Before submitting the application, find a qualified person to check it over, especially the calculations and documents concerning financial eligibility. It’s easy to make mistakes on a Medicaid Long Term Care application, but they will probably lead to a denial, and applying correctly the first time is less time-consuming than appealing a denial. A local Area Agency on Aging may have staff that will check Medicaid applications. The state Medicaid office might also offer this service. Or applicants can contact a professional like a Certified Medicaid Planner or an Elder Law Attorney.


Step 6: Wait for Approval and Find a Nursing Home

By law, Medicaid state offices should approve or deny an application within 90 days. However, extensions are often allowed and it can take longer than 90 days for the state to reply. The time between submitting an application and getting a reply is known as “Medicaid Pending.” Some nursing homes may be willing to accept seniors who have Medicaid Pending status without getting paid immediately. These facilities are assuming the senior will be approved for Medicaid and the state will retroactively pay for the nursing home bills once the senior is approved, which is what happens with Medicaid Pending. However, if the senior is denied Nursing Home Medicaid, they will be responsible for paying for their unpaid bills.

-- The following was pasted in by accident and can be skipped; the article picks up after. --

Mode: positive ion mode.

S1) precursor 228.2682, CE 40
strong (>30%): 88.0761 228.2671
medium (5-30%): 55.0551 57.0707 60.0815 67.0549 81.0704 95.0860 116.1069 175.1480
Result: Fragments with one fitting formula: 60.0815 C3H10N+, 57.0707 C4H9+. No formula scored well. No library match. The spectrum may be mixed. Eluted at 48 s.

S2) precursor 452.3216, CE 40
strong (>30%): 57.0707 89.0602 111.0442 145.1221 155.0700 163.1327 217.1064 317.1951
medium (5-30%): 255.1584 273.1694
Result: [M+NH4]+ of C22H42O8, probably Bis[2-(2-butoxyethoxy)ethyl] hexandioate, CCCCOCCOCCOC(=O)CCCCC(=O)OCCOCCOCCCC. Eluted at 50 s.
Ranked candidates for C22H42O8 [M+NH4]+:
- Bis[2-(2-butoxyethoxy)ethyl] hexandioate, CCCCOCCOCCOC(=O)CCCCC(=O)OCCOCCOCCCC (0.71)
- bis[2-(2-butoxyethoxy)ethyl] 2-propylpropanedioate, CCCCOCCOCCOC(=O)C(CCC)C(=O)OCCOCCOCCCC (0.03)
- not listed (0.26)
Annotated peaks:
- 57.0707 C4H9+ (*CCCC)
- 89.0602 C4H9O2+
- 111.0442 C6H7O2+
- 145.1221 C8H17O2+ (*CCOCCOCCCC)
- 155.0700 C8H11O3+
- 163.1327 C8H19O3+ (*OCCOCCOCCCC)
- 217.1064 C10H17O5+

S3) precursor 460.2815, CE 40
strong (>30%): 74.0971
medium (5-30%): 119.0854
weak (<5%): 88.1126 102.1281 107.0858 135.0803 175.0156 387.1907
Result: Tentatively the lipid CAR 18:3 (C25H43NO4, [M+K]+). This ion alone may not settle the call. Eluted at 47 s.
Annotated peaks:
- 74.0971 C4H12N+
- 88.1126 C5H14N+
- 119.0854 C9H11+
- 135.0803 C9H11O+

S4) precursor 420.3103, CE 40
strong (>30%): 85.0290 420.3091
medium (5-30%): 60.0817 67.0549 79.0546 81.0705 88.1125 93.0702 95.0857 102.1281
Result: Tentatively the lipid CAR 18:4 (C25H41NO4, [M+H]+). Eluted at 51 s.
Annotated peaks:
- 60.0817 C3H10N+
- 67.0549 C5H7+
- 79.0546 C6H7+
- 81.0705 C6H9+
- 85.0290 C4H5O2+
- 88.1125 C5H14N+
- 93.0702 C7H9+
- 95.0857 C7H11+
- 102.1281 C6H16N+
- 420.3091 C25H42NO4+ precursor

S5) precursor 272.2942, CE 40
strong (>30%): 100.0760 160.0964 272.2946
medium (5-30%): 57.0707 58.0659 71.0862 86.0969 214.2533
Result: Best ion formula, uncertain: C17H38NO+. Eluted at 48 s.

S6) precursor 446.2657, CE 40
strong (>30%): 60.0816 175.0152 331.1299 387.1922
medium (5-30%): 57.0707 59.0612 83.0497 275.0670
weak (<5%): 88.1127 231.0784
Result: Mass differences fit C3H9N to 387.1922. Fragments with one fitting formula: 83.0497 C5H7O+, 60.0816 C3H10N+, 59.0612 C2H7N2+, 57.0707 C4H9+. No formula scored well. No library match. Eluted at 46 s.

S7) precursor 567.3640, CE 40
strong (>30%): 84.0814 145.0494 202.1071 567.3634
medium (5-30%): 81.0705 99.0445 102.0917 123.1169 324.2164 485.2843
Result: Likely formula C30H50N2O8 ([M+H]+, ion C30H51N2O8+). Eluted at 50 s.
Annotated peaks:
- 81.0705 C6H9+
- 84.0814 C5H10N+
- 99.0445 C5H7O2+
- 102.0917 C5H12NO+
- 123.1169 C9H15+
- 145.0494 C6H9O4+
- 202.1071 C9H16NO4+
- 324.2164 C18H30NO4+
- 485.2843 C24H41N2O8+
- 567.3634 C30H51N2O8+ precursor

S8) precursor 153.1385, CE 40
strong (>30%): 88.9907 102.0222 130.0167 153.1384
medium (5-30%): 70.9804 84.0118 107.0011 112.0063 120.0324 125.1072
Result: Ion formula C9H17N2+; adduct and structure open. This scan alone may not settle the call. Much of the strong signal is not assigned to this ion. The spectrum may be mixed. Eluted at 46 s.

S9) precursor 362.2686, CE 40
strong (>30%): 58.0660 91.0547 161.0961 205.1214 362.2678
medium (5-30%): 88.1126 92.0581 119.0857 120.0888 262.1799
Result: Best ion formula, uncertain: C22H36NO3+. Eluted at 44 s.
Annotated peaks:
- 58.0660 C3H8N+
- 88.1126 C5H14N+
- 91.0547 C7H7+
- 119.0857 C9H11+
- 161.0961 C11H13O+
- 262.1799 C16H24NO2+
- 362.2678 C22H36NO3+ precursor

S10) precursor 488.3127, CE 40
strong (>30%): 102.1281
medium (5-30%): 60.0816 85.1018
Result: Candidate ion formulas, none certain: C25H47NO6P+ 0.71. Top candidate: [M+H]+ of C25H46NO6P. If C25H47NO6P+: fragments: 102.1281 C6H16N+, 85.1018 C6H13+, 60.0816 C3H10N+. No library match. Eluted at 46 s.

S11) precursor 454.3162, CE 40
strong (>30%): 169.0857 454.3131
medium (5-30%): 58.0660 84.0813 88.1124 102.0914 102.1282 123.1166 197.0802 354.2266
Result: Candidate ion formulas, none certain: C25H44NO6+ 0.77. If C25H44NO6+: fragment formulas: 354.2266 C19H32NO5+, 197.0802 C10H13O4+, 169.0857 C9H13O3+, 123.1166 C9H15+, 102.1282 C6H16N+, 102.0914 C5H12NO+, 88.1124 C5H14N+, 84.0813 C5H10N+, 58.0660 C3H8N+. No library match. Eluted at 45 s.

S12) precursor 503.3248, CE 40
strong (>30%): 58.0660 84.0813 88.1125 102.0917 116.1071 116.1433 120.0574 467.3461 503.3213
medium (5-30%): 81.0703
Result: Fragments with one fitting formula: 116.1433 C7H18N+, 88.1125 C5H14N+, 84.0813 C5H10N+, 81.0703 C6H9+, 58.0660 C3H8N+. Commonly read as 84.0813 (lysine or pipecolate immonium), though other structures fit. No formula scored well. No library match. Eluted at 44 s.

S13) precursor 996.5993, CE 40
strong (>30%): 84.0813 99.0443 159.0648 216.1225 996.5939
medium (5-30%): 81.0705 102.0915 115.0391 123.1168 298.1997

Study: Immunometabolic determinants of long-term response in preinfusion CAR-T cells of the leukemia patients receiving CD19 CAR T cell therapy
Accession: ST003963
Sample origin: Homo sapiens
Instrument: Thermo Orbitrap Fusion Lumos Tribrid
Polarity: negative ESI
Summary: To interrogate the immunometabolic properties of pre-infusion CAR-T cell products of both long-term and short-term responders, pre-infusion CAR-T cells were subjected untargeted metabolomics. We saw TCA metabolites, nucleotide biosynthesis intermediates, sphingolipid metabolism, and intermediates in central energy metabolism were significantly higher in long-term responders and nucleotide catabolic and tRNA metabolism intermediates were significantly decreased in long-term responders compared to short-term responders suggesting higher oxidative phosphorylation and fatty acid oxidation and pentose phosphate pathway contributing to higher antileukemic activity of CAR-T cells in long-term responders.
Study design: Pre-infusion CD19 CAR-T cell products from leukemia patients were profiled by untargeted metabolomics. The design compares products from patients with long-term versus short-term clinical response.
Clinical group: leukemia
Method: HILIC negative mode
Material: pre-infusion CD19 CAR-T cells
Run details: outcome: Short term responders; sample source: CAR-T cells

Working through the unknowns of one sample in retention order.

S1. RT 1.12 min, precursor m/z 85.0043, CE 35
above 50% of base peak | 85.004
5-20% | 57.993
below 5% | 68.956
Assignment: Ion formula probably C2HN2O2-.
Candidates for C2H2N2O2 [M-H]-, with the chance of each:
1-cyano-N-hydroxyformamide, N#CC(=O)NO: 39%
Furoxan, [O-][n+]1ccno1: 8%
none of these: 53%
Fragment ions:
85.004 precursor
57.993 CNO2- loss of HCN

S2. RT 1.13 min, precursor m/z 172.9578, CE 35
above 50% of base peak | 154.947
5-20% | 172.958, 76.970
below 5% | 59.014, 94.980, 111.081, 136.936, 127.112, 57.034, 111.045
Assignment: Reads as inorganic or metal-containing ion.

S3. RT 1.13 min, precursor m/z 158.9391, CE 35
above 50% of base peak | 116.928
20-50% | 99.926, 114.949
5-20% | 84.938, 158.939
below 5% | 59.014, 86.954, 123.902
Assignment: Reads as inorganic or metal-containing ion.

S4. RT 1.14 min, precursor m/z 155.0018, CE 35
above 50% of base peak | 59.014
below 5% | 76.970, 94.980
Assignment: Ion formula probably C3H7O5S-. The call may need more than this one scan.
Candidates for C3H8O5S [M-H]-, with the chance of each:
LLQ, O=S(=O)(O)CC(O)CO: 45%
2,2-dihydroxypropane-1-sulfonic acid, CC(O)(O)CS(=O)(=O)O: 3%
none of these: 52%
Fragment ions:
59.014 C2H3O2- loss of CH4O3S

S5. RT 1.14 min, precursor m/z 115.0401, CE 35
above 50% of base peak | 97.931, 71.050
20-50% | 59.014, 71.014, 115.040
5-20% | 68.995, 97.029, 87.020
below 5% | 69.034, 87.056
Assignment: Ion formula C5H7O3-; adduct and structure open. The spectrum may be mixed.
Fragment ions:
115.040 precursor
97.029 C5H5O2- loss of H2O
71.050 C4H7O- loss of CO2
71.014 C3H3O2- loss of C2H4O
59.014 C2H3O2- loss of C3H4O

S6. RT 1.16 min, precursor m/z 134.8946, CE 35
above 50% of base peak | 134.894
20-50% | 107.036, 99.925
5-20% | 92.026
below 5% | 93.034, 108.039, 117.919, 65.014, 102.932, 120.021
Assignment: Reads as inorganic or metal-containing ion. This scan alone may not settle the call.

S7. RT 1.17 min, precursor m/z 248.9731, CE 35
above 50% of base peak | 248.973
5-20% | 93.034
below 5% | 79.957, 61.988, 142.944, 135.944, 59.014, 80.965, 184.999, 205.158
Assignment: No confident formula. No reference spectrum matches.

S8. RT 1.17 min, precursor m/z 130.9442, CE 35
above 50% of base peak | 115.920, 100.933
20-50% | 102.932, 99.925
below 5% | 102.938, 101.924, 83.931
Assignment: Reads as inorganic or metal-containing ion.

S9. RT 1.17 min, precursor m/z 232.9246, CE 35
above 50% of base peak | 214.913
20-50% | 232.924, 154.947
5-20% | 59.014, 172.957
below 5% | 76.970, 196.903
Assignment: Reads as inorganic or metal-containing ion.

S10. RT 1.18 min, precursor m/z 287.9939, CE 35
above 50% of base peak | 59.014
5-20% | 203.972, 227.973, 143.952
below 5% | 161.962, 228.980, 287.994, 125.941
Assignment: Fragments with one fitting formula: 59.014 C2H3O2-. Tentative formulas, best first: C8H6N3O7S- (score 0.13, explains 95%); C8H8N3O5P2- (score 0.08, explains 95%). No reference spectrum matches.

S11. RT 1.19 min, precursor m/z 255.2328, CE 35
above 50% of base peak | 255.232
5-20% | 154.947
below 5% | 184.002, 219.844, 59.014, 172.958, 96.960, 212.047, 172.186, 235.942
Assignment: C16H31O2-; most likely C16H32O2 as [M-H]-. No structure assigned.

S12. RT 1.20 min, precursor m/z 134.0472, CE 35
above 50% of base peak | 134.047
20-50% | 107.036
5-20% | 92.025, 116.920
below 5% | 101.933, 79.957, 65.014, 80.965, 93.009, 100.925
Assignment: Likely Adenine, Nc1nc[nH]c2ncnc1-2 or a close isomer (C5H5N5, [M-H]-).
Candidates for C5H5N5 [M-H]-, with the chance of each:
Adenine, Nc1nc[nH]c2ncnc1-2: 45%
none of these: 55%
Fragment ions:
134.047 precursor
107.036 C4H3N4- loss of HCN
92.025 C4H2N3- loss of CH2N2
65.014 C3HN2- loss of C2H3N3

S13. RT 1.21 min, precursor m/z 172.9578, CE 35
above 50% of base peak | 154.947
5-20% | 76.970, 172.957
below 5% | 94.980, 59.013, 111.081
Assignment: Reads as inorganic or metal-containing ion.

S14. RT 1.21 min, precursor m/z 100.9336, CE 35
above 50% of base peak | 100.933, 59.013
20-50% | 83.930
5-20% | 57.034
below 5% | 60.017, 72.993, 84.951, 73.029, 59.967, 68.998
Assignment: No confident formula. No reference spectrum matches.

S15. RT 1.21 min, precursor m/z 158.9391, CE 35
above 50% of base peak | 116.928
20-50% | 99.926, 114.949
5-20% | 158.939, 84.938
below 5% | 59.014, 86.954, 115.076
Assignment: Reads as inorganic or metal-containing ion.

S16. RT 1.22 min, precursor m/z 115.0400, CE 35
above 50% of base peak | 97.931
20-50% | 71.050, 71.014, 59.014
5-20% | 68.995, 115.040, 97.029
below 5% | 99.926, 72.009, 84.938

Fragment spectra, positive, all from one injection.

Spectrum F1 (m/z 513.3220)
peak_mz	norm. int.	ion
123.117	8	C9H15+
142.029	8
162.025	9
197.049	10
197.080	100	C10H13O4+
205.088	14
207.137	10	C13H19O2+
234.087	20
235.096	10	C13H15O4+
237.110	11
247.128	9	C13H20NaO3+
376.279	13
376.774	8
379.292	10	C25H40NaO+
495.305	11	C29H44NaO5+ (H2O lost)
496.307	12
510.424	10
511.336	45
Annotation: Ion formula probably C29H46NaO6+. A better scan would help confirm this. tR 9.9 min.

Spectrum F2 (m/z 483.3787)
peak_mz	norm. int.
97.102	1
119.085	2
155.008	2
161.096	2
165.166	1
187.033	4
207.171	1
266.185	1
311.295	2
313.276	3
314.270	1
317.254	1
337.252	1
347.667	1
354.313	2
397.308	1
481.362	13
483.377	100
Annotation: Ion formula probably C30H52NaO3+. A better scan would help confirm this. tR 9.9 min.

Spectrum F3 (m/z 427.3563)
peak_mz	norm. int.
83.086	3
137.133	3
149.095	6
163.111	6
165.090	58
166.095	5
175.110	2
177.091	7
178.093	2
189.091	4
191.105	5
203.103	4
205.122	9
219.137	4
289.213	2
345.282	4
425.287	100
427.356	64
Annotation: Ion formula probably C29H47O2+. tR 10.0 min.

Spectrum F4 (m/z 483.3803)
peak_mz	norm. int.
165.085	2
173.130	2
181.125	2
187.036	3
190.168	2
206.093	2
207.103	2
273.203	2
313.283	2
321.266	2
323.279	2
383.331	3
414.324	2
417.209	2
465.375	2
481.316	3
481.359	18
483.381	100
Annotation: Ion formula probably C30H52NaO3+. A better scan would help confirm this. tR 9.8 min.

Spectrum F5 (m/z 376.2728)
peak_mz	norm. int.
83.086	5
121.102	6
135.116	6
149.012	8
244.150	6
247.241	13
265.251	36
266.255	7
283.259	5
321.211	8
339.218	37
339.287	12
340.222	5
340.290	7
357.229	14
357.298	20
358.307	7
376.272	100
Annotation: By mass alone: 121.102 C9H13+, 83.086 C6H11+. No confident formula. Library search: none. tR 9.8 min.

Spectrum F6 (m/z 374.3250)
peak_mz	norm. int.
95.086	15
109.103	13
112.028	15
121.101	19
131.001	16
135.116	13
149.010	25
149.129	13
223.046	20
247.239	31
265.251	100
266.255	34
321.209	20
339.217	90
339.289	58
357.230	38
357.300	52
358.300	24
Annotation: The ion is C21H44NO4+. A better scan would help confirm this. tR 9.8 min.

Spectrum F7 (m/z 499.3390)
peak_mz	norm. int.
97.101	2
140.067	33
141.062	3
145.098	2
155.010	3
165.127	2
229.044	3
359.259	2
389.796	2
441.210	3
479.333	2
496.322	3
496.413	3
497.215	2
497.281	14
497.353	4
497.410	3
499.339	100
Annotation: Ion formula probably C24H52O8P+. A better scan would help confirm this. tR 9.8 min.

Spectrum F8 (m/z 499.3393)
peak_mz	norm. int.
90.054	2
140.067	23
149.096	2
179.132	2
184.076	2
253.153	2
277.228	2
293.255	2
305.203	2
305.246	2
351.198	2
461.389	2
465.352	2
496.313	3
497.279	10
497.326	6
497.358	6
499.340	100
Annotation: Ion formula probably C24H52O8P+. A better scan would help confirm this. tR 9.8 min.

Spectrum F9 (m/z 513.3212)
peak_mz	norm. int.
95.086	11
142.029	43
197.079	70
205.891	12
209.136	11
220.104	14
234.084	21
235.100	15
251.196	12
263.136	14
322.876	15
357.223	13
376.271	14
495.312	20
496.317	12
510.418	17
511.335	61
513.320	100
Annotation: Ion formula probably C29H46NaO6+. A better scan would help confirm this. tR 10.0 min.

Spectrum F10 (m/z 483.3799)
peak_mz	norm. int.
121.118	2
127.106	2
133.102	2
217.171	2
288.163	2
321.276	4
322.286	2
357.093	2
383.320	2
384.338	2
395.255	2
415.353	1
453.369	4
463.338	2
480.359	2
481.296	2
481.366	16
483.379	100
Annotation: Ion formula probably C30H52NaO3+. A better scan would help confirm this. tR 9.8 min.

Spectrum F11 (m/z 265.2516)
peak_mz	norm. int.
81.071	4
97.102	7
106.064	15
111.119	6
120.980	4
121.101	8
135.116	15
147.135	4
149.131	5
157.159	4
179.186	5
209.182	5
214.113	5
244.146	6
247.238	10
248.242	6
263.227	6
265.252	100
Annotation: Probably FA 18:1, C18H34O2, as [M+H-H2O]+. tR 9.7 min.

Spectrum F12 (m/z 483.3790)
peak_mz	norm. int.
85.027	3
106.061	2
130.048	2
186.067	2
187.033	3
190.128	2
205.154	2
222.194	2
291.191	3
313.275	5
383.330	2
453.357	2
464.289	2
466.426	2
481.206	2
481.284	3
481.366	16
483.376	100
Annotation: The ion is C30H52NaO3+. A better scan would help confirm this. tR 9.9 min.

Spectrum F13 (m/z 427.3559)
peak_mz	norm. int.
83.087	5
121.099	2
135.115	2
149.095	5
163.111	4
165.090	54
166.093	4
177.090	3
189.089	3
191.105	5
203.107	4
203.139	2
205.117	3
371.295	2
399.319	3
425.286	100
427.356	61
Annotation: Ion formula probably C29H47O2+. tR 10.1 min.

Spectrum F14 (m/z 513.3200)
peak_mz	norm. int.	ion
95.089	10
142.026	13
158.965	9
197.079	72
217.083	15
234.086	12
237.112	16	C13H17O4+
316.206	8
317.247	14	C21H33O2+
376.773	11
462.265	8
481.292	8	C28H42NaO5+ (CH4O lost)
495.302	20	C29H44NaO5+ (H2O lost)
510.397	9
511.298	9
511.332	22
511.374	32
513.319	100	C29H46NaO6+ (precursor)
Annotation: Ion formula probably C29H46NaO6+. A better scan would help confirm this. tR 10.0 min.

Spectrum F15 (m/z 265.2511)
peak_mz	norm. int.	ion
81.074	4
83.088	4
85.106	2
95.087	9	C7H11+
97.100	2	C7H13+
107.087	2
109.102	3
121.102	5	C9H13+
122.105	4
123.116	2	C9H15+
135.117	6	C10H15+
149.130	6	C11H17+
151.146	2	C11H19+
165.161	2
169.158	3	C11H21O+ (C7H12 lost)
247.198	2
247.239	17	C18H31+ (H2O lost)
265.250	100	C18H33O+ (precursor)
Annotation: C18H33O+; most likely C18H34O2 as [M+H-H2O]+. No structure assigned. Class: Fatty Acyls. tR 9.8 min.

As mentioned above, Nursing Home Medicaid is an entitlement, meaning all eligible applicants are guaranteed by law to receive benefits without wait. But that doesn’t mean they are guaranteed a bed in any nursing home they choose. Most nursing homes accept Medicaid, but not all, and those that do may not have any available spaces when you or your loved one needs one. To find and compare nursing homes near you that accept Medicaid, you can use Nursing Home Compare. It’s a searchable database of more than 15,000 nursing homes across the country. It’s run by the Centers for Medicare & Medicaid Services and it can be filtered by overall rating, staffing, health inspections and whether or not the facility accepts Medicaid.